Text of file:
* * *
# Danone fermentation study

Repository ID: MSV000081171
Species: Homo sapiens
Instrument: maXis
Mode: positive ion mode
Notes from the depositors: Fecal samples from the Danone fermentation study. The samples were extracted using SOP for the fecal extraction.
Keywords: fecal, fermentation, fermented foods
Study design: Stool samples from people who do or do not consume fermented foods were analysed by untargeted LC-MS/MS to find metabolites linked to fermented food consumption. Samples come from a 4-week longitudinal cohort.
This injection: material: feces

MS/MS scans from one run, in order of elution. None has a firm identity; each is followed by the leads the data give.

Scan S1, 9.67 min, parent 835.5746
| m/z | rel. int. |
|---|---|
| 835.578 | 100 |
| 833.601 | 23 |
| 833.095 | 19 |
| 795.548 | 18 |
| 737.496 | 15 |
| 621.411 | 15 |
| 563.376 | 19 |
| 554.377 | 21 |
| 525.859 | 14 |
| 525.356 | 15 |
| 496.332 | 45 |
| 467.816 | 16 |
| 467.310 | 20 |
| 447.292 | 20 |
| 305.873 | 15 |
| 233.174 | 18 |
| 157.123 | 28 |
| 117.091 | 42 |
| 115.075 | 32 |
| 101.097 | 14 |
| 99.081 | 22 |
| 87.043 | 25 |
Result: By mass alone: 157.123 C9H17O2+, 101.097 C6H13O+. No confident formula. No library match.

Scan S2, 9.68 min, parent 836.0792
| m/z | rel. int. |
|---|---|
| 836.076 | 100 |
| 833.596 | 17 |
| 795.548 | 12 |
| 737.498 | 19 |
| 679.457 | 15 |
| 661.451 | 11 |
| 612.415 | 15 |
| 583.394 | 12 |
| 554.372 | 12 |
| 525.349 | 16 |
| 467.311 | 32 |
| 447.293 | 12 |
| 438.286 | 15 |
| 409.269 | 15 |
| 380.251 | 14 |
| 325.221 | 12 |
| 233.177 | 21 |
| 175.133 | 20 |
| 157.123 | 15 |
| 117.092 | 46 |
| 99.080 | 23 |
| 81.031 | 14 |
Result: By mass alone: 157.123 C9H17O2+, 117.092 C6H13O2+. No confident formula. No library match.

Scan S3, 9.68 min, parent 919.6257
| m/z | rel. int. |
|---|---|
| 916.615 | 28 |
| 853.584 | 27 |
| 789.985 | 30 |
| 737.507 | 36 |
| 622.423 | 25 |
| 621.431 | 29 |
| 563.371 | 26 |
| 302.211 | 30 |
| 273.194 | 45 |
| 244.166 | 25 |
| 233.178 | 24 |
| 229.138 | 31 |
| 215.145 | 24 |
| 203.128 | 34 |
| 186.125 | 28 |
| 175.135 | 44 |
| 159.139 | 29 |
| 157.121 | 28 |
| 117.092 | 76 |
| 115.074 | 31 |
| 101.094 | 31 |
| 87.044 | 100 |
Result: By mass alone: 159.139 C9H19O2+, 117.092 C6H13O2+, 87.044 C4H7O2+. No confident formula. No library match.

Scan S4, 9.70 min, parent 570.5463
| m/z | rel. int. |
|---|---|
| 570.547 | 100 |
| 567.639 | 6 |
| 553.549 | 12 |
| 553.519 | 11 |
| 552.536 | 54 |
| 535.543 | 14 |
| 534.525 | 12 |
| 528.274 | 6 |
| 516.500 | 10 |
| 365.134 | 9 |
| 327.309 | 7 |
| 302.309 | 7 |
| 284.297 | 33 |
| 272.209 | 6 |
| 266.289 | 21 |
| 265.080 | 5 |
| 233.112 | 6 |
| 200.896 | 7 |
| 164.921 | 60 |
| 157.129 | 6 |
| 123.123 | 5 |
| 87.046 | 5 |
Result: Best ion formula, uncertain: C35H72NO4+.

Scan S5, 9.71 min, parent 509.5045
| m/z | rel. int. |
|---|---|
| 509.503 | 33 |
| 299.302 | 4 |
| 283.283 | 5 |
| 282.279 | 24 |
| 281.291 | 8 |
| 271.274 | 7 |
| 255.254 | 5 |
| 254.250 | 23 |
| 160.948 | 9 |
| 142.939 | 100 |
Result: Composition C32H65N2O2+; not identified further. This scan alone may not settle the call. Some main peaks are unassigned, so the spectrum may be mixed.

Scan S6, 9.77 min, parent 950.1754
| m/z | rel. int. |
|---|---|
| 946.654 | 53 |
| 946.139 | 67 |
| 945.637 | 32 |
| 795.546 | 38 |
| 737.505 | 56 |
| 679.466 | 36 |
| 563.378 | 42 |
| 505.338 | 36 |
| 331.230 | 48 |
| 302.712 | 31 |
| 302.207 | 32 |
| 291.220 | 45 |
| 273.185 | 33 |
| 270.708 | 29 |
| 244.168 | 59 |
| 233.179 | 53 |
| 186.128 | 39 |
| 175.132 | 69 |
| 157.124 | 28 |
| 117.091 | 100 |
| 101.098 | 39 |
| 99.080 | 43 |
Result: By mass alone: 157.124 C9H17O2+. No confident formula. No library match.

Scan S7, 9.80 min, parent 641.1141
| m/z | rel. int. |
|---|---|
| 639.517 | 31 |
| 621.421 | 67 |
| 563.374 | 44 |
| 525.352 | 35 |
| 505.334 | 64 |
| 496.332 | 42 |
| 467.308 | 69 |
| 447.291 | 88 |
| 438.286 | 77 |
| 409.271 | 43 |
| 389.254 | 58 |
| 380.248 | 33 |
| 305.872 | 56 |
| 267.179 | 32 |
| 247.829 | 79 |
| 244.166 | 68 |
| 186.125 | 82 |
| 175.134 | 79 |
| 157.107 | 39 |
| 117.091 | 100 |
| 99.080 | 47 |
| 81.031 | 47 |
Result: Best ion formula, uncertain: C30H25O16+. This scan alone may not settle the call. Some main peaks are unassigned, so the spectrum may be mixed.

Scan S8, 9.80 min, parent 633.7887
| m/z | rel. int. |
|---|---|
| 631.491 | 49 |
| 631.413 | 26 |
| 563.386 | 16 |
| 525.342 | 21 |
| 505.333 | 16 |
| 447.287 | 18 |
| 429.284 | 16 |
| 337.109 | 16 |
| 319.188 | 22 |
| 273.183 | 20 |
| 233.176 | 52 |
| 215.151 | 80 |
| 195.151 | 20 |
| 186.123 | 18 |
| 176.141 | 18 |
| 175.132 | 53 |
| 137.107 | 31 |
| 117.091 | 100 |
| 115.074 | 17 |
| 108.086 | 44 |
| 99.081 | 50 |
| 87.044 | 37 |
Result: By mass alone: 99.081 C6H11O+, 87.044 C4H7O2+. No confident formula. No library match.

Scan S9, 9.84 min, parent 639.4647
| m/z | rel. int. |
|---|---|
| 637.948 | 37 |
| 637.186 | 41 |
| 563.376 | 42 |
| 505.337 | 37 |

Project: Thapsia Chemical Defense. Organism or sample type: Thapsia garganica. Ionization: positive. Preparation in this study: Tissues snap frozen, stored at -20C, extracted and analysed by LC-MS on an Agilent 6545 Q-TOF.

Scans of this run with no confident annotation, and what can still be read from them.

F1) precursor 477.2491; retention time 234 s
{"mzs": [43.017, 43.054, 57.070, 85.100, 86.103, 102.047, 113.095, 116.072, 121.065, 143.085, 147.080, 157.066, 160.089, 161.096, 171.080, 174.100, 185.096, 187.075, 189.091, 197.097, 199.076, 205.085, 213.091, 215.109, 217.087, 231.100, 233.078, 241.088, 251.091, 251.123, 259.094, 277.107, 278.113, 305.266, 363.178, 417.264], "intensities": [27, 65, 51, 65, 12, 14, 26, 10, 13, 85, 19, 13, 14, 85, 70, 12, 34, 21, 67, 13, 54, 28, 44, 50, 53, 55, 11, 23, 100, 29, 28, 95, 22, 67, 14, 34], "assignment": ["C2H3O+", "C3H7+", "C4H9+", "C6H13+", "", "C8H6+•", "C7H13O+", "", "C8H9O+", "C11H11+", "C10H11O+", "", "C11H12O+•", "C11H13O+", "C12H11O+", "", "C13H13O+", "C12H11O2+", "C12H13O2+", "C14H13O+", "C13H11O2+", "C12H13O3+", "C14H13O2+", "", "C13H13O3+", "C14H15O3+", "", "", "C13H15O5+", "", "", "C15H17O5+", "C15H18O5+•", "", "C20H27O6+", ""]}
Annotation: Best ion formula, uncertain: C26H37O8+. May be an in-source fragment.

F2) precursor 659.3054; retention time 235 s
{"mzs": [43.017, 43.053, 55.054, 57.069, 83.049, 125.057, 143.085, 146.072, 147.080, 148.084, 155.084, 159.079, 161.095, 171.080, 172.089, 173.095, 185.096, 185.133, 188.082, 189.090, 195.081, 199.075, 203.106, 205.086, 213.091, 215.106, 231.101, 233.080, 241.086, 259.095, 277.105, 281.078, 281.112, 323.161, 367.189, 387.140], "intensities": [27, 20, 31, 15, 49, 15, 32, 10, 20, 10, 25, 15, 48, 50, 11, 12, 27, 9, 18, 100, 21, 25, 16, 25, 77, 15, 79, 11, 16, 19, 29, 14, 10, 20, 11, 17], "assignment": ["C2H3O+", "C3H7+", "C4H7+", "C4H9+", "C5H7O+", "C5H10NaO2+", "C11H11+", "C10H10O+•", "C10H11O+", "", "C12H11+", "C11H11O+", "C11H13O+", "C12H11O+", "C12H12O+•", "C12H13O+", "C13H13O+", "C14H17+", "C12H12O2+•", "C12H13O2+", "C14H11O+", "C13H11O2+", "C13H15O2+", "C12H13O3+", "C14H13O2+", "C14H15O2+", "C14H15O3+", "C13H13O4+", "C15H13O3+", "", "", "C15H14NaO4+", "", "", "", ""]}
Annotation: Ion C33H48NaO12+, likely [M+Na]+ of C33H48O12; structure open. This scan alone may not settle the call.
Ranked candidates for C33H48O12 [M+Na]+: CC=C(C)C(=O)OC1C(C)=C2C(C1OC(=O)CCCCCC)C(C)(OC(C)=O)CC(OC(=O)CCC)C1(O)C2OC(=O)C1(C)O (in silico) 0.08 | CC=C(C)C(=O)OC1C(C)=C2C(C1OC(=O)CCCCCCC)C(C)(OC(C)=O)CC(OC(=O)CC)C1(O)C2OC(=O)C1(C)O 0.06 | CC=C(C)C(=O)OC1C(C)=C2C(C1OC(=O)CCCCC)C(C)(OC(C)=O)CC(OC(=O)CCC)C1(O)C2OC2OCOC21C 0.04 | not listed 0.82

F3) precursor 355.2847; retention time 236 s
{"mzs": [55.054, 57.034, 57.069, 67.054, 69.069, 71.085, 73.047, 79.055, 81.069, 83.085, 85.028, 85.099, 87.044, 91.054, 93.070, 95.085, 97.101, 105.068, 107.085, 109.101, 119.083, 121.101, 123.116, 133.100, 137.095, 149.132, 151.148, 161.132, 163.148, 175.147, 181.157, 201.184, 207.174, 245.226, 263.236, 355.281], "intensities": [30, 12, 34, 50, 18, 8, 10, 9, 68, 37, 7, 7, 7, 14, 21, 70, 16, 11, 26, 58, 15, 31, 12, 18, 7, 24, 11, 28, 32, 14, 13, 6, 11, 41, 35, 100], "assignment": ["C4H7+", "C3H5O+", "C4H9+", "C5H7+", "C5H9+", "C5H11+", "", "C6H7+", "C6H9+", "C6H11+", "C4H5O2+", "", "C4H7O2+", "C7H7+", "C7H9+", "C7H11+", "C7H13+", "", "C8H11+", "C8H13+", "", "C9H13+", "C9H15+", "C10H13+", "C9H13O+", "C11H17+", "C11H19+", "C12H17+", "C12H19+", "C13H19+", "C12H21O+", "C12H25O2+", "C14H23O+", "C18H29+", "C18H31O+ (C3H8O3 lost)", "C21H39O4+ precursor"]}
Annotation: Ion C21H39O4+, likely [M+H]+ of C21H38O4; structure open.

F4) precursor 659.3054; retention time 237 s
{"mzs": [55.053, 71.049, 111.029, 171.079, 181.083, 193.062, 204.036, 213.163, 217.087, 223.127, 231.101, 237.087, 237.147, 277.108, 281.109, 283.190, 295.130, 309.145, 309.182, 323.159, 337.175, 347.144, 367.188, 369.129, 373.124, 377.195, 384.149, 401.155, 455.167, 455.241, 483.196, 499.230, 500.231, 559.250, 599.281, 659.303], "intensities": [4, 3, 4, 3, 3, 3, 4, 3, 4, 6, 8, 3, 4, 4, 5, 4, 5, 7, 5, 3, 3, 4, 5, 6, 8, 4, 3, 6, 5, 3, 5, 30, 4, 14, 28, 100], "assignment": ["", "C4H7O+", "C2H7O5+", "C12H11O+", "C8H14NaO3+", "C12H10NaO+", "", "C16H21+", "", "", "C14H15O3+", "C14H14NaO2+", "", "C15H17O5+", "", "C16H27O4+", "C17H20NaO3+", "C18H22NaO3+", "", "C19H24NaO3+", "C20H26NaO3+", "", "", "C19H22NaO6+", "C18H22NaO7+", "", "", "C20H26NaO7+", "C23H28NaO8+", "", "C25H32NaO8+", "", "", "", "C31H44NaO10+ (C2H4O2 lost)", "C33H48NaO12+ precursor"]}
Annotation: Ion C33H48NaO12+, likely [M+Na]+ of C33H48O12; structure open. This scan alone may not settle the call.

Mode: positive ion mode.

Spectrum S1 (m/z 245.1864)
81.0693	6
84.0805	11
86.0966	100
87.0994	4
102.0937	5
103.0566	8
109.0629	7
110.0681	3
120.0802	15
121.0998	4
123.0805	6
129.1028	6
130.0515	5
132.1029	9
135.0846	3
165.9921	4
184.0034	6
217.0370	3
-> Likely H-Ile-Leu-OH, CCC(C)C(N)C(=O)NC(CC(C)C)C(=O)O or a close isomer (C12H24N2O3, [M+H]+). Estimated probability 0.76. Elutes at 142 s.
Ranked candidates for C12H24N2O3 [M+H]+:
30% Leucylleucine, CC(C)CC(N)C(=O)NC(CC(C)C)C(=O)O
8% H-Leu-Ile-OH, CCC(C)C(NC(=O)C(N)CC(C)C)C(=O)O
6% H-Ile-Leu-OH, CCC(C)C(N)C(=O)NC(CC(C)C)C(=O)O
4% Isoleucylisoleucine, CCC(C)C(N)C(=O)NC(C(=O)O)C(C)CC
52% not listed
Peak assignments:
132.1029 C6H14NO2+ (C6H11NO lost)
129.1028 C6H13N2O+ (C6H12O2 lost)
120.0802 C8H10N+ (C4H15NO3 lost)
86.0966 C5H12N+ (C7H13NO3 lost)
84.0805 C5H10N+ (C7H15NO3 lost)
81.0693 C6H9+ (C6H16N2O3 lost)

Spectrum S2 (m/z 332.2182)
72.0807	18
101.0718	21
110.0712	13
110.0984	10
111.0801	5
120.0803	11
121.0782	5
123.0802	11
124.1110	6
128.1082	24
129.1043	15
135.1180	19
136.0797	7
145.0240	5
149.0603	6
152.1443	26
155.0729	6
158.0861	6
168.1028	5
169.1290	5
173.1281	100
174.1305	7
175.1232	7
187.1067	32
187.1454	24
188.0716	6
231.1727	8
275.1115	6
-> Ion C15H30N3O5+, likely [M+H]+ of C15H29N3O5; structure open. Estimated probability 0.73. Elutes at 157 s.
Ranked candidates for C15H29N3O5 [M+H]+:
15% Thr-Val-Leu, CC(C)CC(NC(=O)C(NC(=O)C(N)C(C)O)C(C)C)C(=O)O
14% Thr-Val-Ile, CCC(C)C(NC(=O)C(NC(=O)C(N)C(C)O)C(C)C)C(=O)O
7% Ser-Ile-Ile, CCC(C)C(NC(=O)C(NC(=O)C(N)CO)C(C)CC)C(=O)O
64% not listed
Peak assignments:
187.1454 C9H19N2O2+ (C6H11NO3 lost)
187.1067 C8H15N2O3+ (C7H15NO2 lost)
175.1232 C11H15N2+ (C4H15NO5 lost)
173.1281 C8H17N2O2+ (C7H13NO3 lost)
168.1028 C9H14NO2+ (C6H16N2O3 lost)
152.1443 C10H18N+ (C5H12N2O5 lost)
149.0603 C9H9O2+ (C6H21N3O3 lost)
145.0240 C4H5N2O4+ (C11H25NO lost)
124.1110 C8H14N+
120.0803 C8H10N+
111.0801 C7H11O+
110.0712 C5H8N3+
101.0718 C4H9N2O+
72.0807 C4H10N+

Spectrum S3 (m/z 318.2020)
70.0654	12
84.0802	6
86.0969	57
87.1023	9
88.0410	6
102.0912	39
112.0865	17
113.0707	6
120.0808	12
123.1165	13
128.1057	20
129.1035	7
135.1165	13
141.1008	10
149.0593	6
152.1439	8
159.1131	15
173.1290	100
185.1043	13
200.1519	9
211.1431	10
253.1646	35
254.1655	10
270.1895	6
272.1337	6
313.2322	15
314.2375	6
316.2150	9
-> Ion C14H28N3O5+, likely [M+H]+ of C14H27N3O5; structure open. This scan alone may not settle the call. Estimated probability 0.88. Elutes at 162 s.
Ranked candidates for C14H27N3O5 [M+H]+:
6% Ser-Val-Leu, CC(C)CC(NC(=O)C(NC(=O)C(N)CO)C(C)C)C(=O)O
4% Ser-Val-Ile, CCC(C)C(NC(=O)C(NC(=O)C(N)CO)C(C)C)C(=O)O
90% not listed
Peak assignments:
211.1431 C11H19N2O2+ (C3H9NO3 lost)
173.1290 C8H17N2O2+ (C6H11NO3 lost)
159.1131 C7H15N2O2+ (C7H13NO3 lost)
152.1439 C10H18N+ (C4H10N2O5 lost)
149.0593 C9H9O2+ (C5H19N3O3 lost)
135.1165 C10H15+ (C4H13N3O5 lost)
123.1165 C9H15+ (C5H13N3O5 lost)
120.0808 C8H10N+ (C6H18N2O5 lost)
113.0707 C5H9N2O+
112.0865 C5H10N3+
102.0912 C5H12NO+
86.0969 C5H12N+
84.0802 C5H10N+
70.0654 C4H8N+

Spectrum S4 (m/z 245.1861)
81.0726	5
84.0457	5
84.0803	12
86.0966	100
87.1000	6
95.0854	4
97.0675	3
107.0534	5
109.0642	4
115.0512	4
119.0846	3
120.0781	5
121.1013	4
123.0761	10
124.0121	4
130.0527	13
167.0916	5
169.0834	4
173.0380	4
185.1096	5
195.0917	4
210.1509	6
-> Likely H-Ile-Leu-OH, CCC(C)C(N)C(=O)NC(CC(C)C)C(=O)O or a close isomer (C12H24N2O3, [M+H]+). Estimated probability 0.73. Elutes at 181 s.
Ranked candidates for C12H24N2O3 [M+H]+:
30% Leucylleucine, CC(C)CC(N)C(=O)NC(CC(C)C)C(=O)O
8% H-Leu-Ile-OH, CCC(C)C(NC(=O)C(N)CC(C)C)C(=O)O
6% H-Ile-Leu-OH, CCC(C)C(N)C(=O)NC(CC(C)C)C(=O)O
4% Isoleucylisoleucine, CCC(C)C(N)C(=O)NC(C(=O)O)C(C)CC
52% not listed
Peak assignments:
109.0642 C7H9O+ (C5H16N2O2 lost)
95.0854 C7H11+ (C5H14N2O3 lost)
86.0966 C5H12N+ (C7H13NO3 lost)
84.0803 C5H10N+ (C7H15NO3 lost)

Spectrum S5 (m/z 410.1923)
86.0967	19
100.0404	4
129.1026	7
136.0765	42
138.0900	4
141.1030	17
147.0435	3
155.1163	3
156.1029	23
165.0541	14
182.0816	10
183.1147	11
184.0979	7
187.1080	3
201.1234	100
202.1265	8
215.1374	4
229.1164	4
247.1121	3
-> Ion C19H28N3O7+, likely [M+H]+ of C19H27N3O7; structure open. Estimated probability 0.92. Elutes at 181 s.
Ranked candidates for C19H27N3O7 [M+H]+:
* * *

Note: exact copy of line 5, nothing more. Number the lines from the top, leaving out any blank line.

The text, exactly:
Mode: positive ion mode